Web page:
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Avalanche risk is high this weekend

By Jed Boal and Peter Samore | Posted - Nov. 18, 2011 at 7:12 p.m.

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SALT LAKE CITY - More resorts are opening, and that pumps up the excitement. But, avalanche danger will also be high this weekend.

For serious skiers and snowboarders, the off-season can be agonizing.

But, the anxiety and anticipation was over as snow started to hit the mountains Friday. "We'll be out there shreading, going huge," said skier Richie Brady. "It's great. Tons of air time, beautiful weather, great snow. Couldn't ask for much more really."

Snowmaking and grooming techniques keep getting better all the time, so the conditions on the mountain are pretty good, even for day one. But, the buzz on the mountain today is the incoming storm.

Snow is already hitting the mountains, and the next storm is just around the corner, which would leave them even more susceptible to avalanches. But even without new snow, the light stuff that's sticking now can collapse underneath our feet.

Avalance advisory hotline
(888) 999-4019

"It's going to be dangerous again through the weekend," said Bruce Tremper, Director of the Forest Service Utah Avalanche Center.

High winds will create slabs of snow in the high mountains. A foot of snow will settle on weak layers below. The thinner the snowpack, the weaker it is. When snow piles on top of that, it can slide. That's what caused multiple avalanches last week including one fatality, and a broken leg.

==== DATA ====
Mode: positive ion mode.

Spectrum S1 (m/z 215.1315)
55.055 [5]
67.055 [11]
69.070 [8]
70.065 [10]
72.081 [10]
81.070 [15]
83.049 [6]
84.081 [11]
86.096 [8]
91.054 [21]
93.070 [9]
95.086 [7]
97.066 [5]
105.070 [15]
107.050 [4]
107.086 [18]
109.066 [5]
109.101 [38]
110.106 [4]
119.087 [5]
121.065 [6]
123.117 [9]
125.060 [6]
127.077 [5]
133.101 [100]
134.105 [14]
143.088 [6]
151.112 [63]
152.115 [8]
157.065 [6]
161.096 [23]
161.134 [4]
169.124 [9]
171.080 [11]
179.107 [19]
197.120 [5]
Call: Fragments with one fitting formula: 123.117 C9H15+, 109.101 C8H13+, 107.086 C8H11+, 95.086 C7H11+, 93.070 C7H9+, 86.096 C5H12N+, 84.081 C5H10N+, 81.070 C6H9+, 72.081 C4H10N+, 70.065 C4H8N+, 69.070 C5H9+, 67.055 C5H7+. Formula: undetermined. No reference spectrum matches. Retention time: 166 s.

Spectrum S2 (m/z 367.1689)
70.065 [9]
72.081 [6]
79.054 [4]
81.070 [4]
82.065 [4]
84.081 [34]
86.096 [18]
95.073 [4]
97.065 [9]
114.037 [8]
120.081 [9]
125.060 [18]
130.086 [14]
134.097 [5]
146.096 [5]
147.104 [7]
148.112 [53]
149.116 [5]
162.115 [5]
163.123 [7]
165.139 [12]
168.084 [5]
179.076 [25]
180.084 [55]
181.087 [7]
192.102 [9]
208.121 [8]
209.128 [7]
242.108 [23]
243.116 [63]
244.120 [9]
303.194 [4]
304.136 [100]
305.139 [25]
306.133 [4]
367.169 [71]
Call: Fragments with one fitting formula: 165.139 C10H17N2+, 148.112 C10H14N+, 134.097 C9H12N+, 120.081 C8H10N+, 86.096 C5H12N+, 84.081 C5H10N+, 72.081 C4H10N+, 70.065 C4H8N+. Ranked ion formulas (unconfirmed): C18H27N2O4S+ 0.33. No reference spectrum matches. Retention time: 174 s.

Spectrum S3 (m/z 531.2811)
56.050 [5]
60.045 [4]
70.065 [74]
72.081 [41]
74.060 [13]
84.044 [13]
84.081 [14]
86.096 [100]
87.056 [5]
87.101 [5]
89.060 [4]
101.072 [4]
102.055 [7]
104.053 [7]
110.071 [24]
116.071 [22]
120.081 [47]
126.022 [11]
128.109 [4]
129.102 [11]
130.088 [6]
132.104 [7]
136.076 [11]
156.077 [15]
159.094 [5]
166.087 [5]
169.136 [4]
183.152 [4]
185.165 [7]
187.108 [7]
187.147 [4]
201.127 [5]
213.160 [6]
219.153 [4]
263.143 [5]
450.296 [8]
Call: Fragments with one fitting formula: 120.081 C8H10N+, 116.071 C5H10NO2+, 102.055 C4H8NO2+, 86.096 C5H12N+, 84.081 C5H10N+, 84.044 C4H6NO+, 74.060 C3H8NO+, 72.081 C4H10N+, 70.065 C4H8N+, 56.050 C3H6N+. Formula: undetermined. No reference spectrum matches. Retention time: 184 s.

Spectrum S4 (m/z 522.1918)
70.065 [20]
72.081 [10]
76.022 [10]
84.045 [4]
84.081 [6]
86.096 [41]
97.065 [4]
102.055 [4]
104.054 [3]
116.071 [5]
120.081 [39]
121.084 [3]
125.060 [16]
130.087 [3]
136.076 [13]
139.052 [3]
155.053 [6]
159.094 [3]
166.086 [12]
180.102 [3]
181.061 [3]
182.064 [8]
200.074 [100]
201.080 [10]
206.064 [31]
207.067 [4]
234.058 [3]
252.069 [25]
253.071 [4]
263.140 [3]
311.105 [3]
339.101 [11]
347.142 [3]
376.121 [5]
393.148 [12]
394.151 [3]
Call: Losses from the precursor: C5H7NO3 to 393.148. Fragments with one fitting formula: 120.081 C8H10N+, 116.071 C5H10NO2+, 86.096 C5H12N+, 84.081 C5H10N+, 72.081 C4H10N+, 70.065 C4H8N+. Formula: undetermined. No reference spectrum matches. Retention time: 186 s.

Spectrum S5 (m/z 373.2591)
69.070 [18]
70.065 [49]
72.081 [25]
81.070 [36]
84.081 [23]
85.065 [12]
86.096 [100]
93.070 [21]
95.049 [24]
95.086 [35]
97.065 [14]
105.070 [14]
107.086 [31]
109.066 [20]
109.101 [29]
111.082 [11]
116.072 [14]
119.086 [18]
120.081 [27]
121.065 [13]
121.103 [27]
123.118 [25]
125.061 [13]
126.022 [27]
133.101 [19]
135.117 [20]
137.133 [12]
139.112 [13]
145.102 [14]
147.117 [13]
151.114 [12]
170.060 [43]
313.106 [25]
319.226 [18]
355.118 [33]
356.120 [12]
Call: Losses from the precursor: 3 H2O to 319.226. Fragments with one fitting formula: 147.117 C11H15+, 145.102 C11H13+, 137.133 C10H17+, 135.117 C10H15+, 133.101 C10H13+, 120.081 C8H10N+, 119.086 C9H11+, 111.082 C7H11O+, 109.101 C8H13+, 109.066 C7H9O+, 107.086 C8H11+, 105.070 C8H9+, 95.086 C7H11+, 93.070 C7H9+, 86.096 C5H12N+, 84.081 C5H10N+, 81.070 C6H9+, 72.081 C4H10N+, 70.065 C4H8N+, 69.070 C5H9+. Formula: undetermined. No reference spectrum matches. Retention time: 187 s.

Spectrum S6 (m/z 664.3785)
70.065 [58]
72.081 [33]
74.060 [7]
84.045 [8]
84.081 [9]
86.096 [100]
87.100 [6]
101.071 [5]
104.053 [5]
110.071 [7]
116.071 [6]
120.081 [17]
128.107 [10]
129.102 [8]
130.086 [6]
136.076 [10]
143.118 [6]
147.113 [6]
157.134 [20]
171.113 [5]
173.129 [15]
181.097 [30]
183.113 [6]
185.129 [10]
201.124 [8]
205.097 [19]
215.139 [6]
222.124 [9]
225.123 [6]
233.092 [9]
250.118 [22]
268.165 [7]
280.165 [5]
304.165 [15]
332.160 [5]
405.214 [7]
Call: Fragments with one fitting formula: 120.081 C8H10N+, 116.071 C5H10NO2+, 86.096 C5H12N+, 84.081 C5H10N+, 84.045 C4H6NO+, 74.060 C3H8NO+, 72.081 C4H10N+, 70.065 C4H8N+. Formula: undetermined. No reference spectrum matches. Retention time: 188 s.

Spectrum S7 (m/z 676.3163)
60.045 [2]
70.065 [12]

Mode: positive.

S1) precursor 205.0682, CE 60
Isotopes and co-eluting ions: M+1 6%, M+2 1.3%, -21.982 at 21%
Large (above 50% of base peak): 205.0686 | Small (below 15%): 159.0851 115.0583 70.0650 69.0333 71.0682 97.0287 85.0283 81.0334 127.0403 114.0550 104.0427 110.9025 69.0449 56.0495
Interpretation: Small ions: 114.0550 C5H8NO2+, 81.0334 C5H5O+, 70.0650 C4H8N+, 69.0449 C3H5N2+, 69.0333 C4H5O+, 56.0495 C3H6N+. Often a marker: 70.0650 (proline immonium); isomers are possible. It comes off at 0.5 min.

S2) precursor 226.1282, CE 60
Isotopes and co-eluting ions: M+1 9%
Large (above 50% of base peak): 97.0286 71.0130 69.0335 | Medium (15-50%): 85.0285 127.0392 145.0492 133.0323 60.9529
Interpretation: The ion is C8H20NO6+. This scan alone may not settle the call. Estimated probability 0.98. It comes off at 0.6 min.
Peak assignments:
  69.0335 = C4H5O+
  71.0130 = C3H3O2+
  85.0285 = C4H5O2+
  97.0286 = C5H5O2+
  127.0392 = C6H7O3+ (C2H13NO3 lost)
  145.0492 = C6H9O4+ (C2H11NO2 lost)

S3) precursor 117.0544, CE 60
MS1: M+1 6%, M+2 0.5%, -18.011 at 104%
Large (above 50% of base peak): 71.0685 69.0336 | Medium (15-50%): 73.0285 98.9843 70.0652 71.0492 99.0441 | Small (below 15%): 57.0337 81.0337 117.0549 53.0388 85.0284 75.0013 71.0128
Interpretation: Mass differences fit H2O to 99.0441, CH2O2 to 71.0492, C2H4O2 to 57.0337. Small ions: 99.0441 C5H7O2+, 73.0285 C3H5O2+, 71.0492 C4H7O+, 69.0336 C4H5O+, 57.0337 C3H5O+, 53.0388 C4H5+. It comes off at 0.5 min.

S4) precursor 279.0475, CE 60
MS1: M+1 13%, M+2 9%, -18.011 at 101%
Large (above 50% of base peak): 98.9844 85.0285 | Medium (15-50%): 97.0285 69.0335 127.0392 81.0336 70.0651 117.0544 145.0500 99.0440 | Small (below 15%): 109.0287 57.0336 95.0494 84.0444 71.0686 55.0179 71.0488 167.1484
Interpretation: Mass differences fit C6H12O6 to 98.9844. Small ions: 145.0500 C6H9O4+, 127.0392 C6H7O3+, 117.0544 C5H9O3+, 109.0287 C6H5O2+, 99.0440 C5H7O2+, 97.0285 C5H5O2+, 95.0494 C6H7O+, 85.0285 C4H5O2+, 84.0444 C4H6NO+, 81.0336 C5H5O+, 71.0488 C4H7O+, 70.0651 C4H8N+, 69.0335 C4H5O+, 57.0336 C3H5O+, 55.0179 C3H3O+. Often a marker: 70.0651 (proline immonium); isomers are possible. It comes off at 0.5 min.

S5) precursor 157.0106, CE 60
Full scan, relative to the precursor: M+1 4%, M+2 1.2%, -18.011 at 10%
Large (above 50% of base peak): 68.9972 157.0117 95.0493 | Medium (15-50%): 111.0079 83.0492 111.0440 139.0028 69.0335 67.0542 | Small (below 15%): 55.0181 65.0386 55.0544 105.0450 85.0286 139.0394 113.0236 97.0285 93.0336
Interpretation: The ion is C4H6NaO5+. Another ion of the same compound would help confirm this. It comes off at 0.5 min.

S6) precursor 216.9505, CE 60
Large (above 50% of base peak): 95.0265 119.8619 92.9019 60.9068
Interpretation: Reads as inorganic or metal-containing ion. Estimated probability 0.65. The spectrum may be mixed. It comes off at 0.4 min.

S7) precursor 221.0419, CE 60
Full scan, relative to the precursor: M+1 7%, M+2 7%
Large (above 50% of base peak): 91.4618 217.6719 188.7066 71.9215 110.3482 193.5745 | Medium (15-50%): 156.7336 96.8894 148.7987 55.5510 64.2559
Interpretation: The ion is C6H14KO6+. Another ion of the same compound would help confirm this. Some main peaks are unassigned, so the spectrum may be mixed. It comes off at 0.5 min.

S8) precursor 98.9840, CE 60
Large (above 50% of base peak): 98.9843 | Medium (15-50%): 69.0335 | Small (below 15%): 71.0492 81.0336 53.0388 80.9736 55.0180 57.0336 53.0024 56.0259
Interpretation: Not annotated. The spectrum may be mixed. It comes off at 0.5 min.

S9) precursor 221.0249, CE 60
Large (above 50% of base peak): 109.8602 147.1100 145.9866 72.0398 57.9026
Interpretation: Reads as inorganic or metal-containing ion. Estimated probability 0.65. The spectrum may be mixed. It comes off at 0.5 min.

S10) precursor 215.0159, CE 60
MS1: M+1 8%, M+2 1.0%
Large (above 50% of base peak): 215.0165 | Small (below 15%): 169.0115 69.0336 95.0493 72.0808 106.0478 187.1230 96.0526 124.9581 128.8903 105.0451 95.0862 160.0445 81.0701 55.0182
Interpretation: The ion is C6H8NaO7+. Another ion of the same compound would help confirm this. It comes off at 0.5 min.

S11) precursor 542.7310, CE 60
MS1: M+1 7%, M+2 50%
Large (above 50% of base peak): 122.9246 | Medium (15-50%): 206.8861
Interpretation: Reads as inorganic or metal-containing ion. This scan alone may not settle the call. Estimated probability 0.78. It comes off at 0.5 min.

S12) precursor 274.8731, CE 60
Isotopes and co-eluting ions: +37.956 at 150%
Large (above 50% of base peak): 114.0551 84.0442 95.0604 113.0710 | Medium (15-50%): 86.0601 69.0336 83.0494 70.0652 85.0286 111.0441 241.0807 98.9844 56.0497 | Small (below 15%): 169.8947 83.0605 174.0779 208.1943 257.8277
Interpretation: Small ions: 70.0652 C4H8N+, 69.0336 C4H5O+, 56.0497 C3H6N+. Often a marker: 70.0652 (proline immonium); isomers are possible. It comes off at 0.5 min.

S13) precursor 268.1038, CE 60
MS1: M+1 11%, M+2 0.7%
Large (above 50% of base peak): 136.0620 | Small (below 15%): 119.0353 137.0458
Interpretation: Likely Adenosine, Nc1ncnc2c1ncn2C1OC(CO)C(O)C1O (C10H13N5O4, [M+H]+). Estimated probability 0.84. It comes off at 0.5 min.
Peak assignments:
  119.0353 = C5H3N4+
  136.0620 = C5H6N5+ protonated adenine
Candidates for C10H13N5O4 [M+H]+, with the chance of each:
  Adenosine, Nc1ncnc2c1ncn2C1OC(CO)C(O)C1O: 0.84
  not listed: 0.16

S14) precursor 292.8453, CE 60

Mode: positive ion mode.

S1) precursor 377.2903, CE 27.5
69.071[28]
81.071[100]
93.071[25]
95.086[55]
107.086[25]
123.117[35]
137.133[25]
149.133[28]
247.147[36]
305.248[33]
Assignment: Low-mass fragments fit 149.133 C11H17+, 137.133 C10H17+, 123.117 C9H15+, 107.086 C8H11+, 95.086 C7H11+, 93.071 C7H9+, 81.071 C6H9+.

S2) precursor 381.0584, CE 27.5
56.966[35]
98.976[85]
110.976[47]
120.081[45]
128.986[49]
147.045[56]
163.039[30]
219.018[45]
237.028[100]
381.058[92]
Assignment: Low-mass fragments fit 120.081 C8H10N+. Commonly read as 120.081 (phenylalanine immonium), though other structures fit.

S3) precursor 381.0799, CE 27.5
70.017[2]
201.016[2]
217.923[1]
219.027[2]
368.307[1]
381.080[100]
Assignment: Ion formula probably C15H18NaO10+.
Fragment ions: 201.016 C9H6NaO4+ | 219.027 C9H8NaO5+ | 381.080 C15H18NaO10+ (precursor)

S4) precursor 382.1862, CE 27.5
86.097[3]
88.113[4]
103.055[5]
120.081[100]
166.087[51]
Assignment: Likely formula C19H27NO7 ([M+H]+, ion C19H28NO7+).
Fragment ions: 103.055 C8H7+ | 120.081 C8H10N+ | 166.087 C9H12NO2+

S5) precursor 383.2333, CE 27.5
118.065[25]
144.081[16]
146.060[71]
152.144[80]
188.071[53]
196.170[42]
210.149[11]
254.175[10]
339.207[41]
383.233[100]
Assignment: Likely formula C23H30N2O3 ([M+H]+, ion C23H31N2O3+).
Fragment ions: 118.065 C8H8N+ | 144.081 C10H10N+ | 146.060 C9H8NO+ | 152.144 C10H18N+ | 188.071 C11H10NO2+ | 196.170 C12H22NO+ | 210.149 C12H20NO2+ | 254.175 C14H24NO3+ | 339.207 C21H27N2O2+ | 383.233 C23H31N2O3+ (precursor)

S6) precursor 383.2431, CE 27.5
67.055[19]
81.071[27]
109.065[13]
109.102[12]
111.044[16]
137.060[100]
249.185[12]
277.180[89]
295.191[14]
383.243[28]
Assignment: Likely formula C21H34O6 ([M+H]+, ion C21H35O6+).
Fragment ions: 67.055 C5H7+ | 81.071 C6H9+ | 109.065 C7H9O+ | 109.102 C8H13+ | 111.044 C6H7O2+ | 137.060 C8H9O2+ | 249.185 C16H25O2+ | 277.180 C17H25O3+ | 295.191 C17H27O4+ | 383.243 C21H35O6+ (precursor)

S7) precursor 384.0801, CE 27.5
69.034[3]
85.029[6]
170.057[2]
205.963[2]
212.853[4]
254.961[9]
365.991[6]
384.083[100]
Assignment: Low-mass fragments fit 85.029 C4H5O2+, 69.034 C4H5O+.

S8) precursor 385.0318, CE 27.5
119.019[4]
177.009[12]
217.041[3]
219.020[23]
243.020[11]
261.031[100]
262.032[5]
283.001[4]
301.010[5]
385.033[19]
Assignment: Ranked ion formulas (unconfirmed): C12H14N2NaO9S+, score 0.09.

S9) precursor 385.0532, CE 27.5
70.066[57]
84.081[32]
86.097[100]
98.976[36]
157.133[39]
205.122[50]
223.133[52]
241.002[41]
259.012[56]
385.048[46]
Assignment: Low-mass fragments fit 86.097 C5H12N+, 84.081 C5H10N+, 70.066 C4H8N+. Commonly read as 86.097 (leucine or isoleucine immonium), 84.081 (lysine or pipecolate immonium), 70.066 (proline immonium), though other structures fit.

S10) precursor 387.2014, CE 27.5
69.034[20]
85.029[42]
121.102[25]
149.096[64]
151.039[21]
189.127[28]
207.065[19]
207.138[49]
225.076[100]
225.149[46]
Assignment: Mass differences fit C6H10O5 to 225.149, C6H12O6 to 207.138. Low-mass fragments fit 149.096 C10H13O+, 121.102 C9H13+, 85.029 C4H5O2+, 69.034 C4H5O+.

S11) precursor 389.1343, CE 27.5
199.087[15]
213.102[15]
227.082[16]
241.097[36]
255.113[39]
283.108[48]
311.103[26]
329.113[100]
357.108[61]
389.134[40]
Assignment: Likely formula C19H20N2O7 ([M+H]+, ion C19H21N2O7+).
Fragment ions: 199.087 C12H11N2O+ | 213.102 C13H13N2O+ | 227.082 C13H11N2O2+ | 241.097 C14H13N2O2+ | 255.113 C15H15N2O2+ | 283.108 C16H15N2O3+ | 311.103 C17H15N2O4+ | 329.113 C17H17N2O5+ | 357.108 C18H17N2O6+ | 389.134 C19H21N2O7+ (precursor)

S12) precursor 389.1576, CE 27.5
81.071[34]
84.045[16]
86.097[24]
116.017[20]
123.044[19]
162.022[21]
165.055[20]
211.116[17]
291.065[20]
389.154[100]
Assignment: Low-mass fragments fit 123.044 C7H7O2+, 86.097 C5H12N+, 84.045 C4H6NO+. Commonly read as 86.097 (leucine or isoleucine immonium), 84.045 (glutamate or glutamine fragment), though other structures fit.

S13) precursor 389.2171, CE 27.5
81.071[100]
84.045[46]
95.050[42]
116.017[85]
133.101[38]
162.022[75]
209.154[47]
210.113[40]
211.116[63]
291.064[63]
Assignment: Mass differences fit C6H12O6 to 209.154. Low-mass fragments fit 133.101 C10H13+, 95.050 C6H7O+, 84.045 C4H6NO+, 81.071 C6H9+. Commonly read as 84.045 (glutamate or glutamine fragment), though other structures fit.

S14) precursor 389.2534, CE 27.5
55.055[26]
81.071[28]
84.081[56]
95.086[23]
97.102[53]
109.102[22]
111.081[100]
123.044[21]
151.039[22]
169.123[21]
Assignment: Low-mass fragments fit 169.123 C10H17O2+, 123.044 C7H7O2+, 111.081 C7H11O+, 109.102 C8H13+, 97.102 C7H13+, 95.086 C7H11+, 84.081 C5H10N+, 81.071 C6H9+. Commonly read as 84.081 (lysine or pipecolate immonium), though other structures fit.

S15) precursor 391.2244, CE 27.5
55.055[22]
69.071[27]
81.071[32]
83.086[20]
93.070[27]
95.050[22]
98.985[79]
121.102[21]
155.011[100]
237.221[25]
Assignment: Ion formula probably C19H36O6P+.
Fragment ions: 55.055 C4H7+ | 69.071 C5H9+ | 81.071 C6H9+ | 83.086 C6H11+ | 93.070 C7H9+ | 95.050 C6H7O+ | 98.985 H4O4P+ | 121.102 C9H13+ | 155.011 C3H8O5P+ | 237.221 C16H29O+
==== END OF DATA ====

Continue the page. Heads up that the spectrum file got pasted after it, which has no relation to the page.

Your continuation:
Trapper warns that skiers and snowboarders can be fooled, and it may and put their lives in danger.

"People think, ‘I've skied or snowboarded this slope hundreds of times and nothing has happened.' Suddenly, they're on the same exact slope with a bunch of other people around them, and it's avalanching," said Tremper.

How to be safe
  • Stick to resorts - the backcountry is where most avalanches occur.
  • Avoid North and East facing slopes.
  • Thinner snow is not safer than thick snow - thing snow can still fall and rake you against rocks and rough terrain.
  • Sound does not trigger avalanches. They are most often triggered by the weight of someone walking on the unstable snow.
  • "Any avalanche that you do trigger, even a small avalanche will be very dangerous because it rakes you over the rocks on the way down."

    Trapper says to avoid all northern- and eastern-facing slopes above 9500 feet this weekend, because that's where most of the preexisting snow sits and the risk for avalanche is greatest. It's not about what's on top, but what's underneath.

    "Every time we put more weight on top of it, it reactivates the slope. That's what will happen this weekend with this storm. It'll add more weight on top of those very weak layers," he said.

    He also said to stick with resorts and avoid the backcountry.

    "The back country — not the resorts — are where 99.9 percent of the avalanche threat is once the resorts are open," he said. "They do their own forecasting and (avalanche) control."

    Brighton, Solitude, Snowbird and Alta have all opened, and Park City will open Saturday. Opening dates for all resorts can be found at Ski Utah's website.

    Be sure to check the daily report from the Utah Avalanche Center if you are headed into the backcountry, be safe.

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    Jed Boal
      Peter Samore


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